Mark Haviland, EVP Global Development and MD of Rakuten Marketing Europe discusses why tech giants Google and Facebook are playing by their own sets of rules
Late last year, Labour minister Chi Onwurah called out tech giant Google and its popular competitors for their lack of transparency. The speech covered their algorithms which control everything from timelines to search results, as well as the issue of "fake news". Onwurah stressed the point that these tech companies cannot expect politicians and the public to simply take their word that the mathematical formulas they use are legal.
Certainly in the marketing world, we are seeing the emergence of a two-tier industry where ad tech giants such as Facebook and Google are effectively able to play by their own set of rules. Last year, Sir Martin Sorrell argued that the solution to these debates should not lie with Facebook or Google. We cannot have the players being the referees, he said, suggesting that the rest of the industry needs to take action.
In order to combat walled gardens and to earn the trust of advertisers, the digital world needs to be increasingly transparent. In December, Facebook admitted to its fourth set of measurement blunders and, whilst advertisers are still not ready to abandon ship, many are now calling for more impartial analytics and accountability.
Changing relationships with advertisers
Exposing skewed reporting will naturally make brands wary of investing in digital and will only have a detrimental effect on their relationship with advertising. In fact, Sorrell made his statement following news that Procter & Gamble would be cutting their investment in targeted Facebook advertising.
Ultimately, the continuation of a two-tier industry will only impede new customers. It could even result in budgets being switched to focus more on traditional channels, such as TV. Audience measurement and TV ratings are provided by the BARB industry standard, giving that sense of transparency advertisers are looking for. With internet adspend amounting to £8.6bn in the UK, it is imperative that marketers are able to effectively assess what they are investing money in. to do this, the industry will need to provide more objective measurement tools.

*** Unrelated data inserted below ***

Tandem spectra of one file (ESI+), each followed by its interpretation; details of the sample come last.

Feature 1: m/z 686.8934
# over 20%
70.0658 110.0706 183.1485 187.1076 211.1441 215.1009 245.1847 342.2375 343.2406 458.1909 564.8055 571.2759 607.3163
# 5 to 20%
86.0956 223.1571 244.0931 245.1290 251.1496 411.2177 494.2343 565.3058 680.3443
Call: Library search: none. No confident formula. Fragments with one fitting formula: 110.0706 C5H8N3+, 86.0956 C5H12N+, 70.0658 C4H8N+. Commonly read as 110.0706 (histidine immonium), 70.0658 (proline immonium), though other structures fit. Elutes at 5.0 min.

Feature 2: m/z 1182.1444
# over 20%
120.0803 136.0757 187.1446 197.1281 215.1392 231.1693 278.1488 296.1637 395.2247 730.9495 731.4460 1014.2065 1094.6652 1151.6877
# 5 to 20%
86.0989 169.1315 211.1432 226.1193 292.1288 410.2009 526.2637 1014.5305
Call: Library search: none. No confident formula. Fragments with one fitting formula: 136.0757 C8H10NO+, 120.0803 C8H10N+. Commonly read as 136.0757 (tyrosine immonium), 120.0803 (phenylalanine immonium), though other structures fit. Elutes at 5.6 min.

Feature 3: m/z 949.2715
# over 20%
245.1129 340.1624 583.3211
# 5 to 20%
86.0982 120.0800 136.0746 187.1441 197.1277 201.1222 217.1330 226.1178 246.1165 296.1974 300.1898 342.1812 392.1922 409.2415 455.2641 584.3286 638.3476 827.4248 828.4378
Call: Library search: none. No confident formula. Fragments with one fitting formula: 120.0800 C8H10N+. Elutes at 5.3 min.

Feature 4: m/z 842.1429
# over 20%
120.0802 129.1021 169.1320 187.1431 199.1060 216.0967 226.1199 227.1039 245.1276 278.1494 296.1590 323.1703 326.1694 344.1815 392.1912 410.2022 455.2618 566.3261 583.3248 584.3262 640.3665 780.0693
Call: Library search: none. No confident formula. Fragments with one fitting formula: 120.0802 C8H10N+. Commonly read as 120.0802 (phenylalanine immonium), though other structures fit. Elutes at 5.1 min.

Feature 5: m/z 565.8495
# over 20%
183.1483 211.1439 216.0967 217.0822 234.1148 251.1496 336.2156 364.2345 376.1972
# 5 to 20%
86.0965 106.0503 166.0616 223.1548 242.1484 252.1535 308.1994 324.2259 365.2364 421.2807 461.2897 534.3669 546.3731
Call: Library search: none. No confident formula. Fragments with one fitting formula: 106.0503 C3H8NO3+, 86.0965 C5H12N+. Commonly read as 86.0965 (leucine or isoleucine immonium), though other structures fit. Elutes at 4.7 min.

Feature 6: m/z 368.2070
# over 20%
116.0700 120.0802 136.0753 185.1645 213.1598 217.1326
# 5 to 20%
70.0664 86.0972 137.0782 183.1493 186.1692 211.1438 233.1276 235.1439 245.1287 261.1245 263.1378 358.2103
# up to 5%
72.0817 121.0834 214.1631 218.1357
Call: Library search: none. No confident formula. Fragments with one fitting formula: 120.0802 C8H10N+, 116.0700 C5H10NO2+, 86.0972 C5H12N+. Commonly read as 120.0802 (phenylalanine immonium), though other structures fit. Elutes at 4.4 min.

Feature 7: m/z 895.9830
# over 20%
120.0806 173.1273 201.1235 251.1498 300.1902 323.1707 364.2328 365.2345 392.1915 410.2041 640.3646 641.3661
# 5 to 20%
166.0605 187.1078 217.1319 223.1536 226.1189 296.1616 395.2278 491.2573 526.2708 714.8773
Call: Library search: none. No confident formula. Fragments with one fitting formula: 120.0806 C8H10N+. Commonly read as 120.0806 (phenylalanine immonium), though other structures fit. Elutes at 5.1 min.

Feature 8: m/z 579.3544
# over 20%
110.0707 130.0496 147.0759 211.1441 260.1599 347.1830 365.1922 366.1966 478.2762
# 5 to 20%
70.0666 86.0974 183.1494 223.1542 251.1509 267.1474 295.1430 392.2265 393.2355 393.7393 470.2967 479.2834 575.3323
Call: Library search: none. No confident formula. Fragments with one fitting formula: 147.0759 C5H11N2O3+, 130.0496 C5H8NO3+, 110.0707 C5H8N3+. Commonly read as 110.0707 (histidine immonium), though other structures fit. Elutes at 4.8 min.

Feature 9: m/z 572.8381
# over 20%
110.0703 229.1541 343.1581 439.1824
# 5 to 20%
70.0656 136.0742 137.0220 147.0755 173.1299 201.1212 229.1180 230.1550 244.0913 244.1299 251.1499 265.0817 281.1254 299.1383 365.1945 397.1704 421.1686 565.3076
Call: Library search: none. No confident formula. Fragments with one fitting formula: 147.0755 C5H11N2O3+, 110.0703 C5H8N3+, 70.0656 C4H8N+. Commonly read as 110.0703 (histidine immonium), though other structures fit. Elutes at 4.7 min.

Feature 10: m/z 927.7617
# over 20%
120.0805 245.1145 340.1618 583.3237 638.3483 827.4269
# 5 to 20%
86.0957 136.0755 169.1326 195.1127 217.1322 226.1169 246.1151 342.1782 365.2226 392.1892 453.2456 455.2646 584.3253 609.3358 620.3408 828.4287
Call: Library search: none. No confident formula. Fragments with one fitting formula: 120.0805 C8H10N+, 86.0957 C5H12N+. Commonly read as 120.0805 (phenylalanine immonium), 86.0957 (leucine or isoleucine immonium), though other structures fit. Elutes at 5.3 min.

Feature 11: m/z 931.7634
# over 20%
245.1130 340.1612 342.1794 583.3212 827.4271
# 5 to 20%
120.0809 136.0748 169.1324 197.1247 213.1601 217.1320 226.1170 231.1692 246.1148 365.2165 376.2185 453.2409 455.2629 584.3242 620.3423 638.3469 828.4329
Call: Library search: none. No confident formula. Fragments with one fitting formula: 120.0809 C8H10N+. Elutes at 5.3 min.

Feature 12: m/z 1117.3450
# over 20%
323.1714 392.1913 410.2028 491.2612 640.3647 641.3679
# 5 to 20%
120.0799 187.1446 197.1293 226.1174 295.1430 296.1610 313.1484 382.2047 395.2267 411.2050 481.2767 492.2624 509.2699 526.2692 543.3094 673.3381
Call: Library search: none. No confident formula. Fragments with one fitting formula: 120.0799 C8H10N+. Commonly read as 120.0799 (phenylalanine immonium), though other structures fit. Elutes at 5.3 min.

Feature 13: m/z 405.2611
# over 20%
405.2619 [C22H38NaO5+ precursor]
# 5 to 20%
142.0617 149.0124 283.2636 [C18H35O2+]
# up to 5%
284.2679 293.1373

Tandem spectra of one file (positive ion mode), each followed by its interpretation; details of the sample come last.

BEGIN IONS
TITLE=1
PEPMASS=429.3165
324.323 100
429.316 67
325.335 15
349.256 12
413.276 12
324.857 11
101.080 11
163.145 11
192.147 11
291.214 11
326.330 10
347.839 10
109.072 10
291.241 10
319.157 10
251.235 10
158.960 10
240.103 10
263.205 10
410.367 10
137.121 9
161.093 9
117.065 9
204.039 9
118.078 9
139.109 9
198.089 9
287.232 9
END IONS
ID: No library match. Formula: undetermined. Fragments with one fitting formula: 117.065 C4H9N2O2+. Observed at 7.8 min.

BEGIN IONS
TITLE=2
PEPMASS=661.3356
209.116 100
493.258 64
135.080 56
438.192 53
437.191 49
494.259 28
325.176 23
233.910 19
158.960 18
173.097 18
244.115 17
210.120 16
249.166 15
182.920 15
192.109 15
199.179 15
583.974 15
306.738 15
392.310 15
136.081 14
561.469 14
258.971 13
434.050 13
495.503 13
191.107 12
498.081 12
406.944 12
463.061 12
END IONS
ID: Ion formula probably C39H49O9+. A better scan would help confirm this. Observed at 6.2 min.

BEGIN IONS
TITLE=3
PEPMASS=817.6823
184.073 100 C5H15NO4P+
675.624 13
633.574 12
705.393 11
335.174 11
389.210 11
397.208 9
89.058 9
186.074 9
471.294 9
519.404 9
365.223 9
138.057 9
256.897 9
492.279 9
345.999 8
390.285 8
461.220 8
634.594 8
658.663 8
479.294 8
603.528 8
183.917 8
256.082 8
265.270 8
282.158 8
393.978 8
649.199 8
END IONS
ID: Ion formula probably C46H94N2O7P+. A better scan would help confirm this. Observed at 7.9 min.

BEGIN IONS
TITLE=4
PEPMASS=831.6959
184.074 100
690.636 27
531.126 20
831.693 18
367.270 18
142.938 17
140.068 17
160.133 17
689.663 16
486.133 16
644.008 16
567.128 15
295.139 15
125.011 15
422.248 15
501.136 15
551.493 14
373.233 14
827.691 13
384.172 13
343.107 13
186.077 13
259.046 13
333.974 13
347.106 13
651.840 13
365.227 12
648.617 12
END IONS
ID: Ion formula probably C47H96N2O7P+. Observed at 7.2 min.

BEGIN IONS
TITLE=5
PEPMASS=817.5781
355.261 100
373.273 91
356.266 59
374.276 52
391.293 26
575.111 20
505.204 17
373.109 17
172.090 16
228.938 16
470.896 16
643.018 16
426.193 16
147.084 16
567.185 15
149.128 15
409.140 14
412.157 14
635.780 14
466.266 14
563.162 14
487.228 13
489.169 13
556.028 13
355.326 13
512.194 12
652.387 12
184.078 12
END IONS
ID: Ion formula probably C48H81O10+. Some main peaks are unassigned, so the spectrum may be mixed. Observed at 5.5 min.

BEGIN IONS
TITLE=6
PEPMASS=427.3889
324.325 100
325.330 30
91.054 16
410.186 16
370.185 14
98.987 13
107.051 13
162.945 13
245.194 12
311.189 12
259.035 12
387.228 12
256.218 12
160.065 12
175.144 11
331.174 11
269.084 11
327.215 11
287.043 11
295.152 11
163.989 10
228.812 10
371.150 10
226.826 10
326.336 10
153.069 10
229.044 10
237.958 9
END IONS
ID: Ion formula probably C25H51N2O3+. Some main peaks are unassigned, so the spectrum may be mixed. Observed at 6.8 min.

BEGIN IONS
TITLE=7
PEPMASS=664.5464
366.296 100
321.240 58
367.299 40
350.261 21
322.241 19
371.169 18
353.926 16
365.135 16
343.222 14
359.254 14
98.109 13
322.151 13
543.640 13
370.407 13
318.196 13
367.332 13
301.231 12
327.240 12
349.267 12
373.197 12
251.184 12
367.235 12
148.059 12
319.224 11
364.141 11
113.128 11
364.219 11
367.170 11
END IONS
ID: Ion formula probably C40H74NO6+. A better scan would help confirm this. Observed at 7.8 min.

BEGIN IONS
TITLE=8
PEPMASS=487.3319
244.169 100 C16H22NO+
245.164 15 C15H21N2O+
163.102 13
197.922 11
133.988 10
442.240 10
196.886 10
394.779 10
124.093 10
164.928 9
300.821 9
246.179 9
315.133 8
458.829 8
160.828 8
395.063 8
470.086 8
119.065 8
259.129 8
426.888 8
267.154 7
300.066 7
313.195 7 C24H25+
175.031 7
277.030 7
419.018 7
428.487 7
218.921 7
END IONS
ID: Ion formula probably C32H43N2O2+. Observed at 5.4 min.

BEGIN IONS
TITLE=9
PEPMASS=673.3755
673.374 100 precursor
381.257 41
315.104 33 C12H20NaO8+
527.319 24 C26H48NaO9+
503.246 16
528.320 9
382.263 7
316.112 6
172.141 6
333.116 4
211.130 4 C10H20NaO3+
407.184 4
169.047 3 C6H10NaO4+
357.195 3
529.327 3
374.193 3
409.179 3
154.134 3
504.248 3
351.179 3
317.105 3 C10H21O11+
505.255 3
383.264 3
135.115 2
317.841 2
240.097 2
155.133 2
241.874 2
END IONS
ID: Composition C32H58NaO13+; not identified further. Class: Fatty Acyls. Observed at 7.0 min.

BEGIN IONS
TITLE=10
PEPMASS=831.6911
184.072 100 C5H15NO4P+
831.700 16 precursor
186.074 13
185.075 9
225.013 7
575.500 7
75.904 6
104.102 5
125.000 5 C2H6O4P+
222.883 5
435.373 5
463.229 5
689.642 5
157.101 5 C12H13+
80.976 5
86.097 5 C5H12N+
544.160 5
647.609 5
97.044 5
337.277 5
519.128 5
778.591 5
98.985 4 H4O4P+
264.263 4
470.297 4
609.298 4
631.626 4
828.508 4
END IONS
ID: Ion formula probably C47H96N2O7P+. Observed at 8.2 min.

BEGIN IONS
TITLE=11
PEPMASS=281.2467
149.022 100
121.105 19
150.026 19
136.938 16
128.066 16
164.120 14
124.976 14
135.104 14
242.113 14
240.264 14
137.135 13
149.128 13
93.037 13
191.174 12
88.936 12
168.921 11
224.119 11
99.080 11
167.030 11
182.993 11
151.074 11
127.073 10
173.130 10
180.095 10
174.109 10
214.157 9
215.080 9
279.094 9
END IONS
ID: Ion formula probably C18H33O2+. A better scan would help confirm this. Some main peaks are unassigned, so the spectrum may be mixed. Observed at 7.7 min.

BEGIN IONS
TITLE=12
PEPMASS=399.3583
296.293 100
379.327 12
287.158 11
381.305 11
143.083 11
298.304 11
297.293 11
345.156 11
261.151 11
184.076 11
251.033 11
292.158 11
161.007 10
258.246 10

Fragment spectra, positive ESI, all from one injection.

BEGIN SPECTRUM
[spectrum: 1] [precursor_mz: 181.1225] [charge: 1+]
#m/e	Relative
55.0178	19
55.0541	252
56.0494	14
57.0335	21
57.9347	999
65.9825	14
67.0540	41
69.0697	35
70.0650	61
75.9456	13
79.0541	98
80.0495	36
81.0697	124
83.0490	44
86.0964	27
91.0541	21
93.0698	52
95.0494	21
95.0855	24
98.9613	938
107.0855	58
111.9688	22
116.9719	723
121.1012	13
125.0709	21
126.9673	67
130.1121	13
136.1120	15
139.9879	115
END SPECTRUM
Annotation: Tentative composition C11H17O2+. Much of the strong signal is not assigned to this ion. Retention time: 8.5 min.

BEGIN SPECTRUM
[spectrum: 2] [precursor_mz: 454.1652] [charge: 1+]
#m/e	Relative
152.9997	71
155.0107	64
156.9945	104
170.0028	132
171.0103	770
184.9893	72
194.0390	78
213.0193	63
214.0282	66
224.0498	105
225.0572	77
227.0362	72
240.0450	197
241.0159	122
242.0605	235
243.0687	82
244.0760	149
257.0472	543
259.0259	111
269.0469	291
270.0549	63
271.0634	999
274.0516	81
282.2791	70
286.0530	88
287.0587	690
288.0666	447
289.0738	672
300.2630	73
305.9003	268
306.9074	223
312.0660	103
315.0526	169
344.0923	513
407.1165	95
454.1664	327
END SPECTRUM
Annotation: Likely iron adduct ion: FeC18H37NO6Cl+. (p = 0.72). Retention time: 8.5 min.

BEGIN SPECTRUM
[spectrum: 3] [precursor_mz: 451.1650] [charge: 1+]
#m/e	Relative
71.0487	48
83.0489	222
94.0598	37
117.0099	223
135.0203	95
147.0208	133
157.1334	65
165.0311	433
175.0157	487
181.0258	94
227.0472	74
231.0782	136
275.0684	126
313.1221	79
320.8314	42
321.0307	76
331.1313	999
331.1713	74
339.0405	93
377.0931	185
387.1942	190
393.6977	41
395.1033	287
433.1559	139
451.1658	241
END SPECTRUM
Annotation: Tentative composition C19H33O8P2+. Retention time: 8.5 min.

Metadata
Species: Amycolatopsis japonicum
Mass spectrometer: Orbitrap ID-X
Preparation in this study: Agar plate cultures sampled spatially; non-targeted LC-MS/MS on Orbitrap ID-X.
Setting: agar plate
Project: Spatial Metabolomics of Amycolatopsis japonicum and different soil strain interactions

Three's a crowd
In 2017, the gap between the tech giants and other players in the industry will widen unless all companies work towards third party measurement as the standard.
Now, it is unlikely that a company like Facebook will completely rid itself of its walled garden. For one, having a closed marketplace is a way for Facebook to protect its users' data. However, Facebook has gone to great lengths to be increasingly transparent since its measurement discrepancies came to light. For example, it has assured advertisers that it is assessing its measurement tools to fix previous issues, as well as moving towards more third party measurement.
Companies like Facebook now face a tough decision. Brad Smallwood, VP of Marketing Science at Facebook, described the "metrics situation" as a learning opportunity. He said that "the takeaway for us is to focus on the concept of transparency" and, going forward, this may be what saves the company from losing the trust of advertisers completely.
Technology aiding transparency
Attribution is one technology that can play a role in solving the problem of transparent and accountable measurement for brands working on multichannel campaigns. Traditional last click measurement takes into account only the final marketing channel the consumer interacted with before making a purchase. Now, marketers have the technology to see the influence of a combination of channels - across the entire user journey - on consumers' final decision to buy. The modern journey is complex, taking place across multiple channels, devices, and both online and offline. Brands must have a transparent view of all of their marketing channels, and how they work together throughout the path to purchase, if they are to truly understand the value of their multichannel campaigns.
It is unlikely that walled gardens will completely derail tech giants' places in advertisers' budgets. However, marketers need to be constantly diligent about gaining transparency into their measurement by pushing for third party standards, as well as using technologies that give them a clear, considered view of their spend.Suggest a correction